These 5 common health problems could be the culprits behind your insomnia

Nothing is more frustrating than lose sleep night after night and not knowing why. Sure, everyone has a bad night or two sometimes – but if so a consistent problem that affects your quality of life may be something that needs more attention.

Besides just feeling blah, missing sleep isn’t good for your health, especially if it’s chronic. Lack sleep is associated with serious health problems such as obesity, heart disease and mood disorders.

Whether you’re suffering from complete insomnia, or have noticed that your sleep quality has been deteriorating lately, there may be underlying issues that are affecting you. In honor of Sleep Awareness Week, let’s explore five common health issues that can keep you from getting a good night’s sleep.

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“If sleep has become problematic, and you can’t fall asleep, then yes waking up in the middle of the night or if you still wake up tired, be sure to check what’s going on in your body,” said functional medicine nurse specialist Maggie Berghoff, MSN, FNP-C. Berghoff, who works with patients with sleep problems, recommends checking testing with your doctor to try and get a bigger picture of what’s going on in your body to spot problems that could be interfering with sleep.

Everyone is unique and you should seek medical attention if you can’t sleep. Below are common (but sometimes unnoticed) health issues that often lurk behind a sleep problem.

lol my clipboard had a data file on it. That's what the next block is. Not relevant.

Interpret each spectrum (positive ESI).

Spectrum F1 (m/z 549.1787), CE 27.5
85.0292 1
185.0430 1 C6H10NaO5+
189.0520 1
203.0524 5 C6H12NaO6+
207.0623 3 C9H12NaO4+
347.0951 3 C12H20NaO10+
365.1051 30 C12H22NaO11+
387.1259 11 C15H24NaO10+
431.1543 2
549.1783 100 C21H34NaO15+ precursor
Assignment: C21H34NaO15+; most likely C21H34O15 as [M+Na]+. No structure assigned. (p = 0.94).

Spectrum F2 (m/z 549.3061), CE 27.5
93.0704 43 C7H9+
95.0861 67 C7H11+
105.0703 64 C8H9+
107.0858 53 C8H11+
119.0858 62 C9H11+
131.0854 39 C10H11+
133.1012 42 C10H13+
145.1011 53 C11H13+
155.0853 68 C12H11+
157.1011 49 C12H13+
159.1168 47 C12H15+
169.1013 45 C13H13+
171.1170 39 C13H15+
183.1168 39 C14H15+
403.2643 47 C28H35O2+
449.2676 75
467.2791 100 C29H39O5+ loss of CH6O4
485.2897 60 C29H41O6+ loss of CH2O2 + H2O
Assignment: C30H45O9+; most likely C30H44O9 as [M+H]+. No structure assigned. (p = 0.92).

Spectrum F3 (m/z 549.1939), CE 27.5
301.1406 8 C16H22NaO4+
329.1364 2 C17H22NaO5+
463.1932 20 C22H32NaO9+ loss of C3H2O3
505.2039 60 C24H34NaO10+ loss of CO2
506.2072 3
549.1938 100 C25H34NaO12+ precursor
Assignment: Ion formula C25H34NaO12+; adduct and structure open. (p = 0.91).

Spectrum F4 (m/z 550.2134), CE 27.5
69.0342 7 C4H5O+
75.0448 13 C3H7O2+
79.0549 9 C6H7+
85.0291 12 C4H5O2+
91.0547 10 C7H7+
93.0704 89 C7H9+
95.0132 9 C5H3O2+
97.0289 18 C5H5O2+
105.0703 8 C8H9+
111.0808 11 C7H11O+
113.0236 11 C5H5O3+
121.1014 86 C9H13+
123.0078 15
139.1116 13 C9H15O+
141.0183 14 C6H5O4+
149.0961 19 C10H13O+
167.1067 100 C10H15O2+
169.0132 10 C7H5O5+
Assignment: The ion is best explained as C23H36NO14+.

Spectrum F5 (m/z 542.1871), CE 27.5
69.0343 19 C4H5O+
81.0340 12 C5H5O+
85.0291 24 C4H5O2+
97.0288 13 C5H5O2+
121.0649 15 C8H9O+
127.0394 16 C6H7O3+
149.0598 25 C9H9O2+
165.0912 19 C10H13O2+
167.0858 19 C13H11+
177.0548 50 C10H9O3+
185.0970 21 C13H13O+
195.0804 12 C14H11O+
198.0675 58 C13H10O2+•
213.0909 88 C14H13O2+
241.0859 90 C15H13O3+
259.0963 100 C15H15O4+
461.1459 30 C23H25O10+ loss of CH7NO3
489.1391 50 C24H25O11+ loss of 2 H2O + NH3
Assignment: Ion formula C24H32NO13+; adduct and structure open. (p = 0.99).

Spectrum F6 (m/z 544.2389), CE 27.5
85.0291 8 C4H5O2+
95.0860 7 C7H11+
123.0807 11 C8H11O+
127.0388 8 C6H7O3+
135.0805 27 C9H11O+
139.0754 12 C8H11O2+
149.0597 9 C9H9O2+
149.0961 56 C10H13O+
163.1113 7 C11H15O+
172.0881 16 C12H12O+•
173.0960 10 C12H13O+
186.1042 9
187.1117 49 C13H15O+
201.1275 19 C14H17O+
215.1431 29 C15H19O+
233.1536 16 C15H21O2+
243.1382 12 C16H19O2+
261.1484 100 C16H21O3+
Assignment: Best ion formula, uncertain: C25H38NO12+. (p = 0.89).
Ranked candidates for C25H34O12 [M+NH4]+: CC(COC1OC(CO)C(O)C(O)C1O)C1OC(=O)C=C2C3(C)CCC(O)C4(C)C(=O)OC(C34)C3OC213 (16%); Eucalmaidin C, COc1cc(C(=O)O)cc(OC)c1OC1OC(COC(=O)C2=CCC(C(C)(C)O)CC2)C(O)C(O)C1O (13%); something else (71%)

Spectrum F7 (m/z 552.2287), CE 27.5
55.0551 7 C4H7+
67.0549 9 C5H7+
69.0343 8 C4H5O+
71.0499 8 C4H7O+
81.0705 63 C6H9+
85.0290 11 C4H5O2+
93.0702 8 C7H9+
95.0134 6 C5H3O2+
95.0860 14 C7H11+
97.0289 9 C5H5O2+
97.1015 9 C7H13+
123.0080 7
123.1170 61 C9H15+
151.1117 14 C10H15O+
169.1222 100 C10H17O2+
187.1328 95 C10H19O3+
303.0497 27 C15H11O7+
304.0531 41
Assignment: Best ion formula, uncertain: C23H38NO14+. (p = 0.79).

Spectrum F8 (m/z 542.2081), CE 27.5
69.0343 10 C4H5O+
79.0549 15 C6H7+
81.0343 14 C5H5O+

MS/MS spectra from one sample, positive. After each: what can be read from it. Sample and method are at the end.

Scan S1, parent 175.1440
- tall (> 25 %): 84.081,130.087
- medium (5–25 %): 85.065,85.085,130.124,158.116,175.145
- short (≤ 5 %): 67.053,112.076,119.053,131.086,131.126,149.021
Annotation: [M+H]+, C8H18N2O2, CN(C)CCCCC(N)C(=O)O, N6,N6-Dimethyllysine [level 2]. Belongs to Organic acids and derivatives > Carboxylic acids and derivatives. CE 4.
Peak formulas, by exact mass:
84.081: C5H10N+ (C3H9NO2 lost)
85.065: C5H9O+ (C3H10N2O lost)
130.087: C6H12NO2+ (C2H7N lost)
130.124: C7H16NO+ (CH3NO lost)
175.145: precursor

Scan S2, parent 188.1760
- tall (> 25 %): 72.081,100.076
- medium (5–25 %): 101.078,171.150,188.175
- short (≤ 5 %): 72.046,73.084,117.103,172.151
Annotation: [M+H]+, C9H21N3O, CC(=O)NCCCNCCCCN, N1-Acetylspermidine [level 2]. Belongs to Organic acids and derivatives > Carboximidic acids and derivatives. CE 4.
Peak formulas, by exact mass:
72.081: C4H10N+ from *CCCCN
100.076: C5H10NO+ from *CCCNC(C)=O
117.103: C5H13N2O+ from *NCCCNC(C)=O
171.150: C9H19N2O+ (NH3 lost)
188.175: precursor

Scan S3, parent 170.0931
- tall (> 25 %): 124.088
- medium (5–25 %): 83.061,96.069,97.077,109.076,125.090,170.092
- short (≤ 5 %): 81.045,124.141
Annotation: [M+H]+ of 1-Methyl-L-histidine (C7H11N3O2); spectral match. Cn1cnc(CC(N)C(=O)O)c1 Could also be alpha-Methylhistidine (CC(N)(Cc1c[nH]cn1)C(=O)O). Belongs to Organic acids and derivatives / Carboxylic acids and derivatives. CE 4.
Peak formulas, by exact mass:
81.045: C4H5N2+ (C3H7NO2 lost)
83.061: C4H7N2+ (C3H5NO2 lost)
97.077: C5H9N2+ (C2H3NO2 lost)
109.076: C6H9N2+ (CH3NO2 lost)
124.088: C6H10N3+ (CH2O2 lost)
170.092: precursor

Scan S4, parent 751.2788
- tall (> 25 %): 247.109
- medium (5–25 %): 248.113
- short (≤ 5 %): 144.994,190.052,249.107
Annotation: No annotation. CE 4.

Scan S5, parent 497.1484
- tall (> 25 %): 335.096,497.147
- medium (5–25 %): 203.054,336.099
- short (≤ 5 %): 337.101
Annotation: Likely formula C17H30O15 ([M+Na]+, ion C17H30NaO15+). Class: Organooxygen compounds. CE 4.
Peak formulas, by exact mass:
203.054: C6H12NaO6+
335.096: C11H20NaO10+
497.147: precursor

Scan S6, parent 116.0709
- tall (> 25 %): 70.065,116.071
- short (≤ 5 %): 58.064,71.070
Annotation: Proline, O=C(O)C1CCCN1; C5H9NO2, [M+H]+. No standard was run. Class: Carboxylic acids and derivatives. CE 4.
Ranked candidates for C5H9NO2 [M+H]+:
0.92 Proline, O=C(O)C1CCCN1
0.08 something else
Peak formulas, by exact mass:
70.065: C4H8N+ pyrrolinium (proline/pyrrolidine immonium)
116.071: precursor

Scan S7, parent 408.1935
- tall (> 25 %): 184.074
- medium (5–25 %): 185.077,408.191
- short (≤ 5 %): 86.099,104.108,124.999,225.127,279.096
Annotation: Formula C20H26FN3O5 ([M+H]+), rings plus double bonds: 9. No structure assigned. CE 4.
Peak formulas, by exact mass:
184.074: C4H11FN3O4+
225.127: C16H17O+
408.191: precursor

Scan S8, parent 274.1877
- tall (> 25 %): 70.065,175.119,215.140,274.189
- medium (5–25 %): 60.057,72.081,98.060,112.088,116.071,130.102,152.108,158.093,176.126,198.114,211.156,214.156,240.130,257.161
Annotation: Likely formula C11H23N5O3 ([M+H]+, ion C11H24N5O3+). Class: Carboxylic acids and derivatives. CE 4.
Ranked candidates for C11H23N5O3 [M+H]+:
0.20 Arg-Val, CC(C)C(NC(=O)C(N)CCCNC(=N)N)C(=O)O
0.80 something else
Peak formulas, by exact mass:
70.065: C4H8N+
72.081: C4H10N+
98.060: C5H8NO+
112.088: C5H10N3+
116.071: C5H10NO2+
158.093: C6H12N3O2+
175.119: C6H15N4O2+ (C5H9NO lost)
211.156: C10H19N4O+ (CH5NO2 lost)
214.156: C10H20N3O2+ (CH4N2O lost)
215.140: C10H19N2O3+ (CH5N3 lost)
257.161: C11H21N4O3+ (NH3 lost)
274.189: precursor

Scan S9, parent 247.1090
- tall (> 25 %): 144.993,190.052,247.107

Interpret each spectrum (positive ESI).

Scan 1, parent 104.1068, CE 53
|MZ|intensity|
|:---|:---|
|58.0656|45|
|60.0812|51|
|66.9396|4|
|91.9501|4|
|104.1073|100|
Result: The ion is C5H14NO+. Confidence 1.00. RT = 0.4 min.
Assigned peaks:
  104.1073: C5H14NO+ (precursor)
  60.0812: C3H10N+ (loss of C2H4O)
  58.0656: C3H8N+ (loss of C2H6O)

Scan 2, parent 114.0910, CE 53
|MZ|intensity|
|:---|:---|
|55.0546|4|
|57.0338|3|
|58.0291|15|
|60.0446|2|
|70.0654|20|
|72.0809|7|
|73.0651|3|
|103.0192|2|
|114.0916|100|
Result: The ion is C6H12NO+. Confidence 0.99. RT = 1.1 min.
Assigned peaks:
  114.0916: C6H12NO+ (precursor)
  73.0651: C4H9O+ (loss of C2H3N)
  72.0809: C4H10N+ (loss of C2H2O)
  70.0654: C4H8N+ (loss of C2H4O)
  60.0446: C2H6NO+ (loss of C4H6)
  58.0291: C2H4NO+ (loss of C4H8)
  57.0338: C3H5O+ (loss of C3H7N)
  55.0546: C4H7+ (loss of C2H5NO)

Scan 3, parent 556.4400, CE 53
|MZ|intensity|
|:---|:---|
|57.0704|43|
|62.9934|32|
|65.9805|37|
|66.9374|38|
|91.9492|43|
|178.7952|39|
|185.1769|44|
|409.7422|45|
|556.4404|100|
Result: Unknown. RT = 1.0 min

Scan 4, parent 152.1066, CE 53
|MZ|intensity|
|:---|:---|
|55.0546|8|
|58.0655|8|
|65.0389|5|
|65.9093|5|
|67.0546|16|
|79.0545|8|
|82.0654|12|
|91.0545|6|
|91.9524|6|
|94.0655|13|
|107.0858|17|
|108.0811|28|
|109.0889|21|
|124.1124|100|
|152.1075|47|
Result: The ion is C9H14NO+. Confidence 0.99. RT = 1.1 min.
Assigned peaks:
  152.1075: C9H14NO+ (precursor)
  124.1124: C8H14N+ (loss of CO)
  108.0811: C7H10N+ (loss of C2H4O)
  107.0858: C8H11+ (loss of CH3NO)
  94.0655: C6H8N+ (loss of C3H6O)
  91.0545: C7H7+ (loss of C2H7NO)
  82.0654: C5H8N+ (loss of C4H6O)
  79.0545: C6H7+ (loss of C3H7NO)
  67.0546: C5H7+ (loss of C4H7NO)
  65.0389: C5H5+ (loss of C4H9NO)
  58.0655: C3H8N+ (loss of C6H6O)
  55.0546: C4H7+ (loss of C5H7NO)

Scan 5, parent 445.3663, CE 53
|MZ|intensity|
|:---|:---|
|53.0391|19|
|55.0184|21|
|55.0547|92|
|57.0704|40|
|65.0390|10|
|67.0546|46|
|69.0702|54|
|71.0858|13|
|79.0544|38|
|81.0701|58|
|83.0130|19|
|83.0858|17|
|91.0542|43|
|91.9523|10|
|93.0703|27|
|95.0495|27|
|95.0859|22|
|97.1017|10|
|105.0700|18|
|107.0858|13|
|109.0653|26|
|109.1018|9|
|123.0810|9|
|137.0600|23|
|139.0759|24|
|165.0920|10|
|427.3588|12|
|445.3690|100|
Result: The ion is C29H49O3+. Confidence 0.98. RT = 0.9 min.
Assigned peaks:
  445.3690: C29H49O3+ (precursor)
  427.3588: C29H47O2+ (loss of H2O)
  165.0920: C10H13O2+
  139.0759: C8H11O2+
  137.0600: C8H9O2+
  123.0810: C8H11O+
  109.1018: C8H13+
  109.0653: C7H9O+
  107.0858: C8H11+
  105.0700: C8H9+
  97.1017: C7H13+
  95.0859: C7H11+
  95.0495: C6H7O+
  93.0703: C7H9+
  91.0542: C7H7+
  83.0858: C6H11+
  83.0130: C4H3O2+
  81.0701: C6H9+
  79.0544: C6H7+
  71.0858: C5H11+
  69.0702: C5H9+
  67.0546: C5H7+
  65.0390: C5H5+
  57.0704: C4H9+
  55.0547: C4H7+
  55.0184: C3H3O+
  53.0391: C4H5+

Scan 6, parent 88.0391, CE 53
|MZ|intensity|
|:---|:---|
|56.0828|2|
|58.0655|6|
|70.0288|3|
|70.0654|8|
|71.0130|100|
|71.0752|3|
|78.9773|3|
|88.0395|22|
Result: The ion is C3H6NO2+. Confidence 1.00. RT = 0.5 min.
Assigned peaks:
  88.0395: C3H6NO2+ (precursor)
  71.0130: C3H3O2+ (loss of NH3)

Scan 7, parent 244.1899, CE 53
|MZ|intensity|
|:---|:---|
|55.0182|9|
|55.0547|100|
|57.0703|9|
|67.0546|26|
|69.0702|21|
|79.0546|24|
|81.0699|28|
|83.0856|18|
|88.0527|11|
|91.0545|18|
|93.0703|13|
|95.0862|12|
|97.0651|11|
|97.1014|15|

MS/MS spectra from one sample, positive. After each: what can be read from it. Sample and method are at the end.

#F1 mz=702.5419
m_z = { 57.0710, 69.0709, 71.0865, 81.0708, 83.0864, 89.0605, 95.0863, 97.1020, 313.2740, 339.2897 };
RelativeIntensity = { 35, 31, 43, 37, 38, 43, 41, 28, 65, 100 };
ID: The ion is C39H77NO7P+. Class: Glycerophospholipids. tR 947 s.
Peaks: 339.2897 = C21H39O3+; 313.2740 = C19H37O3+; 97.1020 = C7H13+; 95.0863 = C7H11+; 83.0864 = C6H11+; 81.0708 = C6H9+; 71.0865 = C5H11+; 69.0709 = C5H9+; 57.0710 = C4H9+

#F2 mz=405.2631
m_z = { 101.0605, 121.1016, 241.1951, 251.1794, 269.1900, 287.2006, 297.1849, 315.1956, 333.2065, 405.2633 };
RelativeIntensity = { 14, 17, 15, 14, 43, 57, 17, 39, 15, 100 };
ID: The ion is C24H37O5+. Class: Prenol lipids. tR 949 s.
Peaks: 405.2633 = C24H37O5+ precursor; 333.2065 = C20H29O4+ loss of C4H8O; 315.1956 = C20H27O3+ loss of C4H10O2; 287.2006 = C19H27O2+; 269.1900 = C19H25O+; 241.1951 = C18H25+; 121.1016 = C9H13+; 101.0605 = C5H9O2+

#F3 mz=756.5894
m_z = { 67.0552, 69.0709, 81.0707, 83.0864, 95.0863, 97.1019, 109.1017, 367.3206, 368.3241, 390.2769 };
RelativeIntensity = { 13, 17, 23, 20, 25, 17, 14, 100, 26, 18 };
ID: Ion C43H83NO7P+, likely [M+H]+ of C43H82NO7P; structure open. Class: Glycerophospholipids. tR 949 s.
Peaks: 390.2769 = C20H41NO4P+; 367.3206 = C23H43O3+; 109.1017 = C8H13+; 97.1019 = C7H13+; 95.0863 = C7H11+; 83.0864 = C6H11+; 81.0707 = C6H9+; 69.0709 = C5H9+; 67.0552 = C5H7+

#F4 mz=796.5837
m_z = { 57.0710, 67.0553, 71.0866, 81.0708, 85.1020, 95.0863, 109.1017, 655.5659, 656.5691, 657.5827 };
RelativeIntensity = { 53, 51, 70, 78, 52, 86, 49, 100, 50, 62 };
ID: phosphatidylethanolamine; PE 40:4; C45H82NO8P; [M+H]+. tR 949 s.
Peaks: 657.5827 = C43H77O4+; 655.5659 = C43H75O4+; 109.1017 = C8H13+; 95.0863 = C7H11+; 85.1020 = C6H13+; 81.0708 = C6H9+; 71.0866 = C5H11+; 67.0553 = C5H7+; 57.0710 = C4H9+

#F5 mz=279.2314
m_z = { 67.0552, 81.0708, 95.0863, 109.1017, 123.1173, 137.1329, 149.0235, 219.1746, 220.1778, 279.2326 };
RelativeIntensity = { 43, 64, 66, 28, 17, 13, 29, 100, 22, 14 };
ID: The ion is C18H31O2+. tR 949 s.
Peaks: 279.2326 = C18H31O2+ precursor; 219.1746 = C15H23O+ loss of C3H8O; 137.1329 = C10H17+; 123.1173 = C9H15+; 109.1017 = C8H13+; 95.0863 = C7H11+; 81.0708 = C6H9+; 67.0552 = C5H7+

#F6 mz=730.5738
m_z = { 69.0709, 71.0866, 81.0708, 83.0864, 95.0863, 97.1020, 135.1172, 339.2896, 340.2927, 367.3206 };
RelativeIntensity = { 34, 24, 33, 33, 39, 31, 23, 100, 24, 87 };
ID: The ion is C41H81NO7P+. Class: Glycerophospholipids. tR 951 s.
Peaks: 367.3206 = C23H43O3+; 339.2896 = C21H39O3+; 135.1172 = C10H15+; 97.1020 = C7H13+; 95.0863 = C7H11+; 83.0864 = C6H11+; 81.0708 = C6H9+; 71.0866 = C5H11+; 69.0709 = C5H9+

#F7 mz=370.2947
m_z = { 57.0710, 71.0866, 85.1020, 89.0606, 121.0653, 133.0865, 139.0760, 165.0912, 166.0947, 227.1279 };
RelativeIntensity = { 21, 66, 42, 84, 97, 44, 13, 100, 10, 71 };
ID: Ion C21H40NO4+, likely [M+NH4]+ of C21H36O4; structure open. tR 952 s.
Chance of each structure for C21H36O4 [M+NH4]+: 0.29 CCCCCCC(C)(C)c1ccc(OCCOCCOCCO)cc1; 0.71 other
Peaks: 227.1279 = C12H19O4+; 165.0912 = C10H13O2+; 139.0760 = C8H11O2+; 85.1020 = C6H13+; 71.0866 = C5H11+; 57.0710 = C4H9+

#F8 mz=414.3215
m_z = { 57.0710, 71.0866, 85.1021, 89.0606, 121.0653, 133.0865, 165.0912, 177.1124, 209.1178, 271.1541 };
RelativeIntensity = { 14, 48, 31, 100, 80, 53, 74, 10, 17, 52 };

Your diet

Bad dietary habits can affect your sleep for several reasons. If you are not eat a good balance of proteins, fats and carbohydrates, your blood sugar could be all over the place. And if your blood sugar is not controlled throughout the day, it can spike and drop at night, which can wake you up.

“Diet plays a huge role in regulating sleep. Reducing anti-inflammatory foods that raise blood sugar, such as sugar or simple carbohydrates, can improve sleep. Ridding the body of processed foods and items one can’t tolerate (these can even “healthy” foods like lettuce or lemons!) will also improve sleep quality and quantity,” says Berghoff. If you think you’re eating a fairly healthy diet but are still having problems, you can ask your doctor for a food intolerance test that can help pinpoint potentially problematic foods.

A diet high in processed foods can sometimes cause sleep problems.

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Specific vitamins and minerals are needed for a good night’s sleep, so having a deficiency can affect your sleep. “Vitamin B is usually linked to sleep quality, but if a person’s vitamin B is really optimal, the culprit for that person could be magnesium, zinc or other nutrient deficiencies.

Another tip is to rethink that bedtime snack. “I recommend not eating right before bed. If you really want to raise your standards, stop eating three hours before you go to bed,” Berghoff said.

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Hormonal imbalance or thyroid problems

Your hormones are like little messengers in your body telling it what to do, and so is sleep (among other vital functions). If you suspect you have a hormonal imbalance or even a thyroid problem, ask your doctor if you can get tested.

“If hormones aren’t regulated properly, it can affect sleep and your body temperature all night. The same can be said for those racing thoughts that keep someone from falling asleep,” Berghoff said.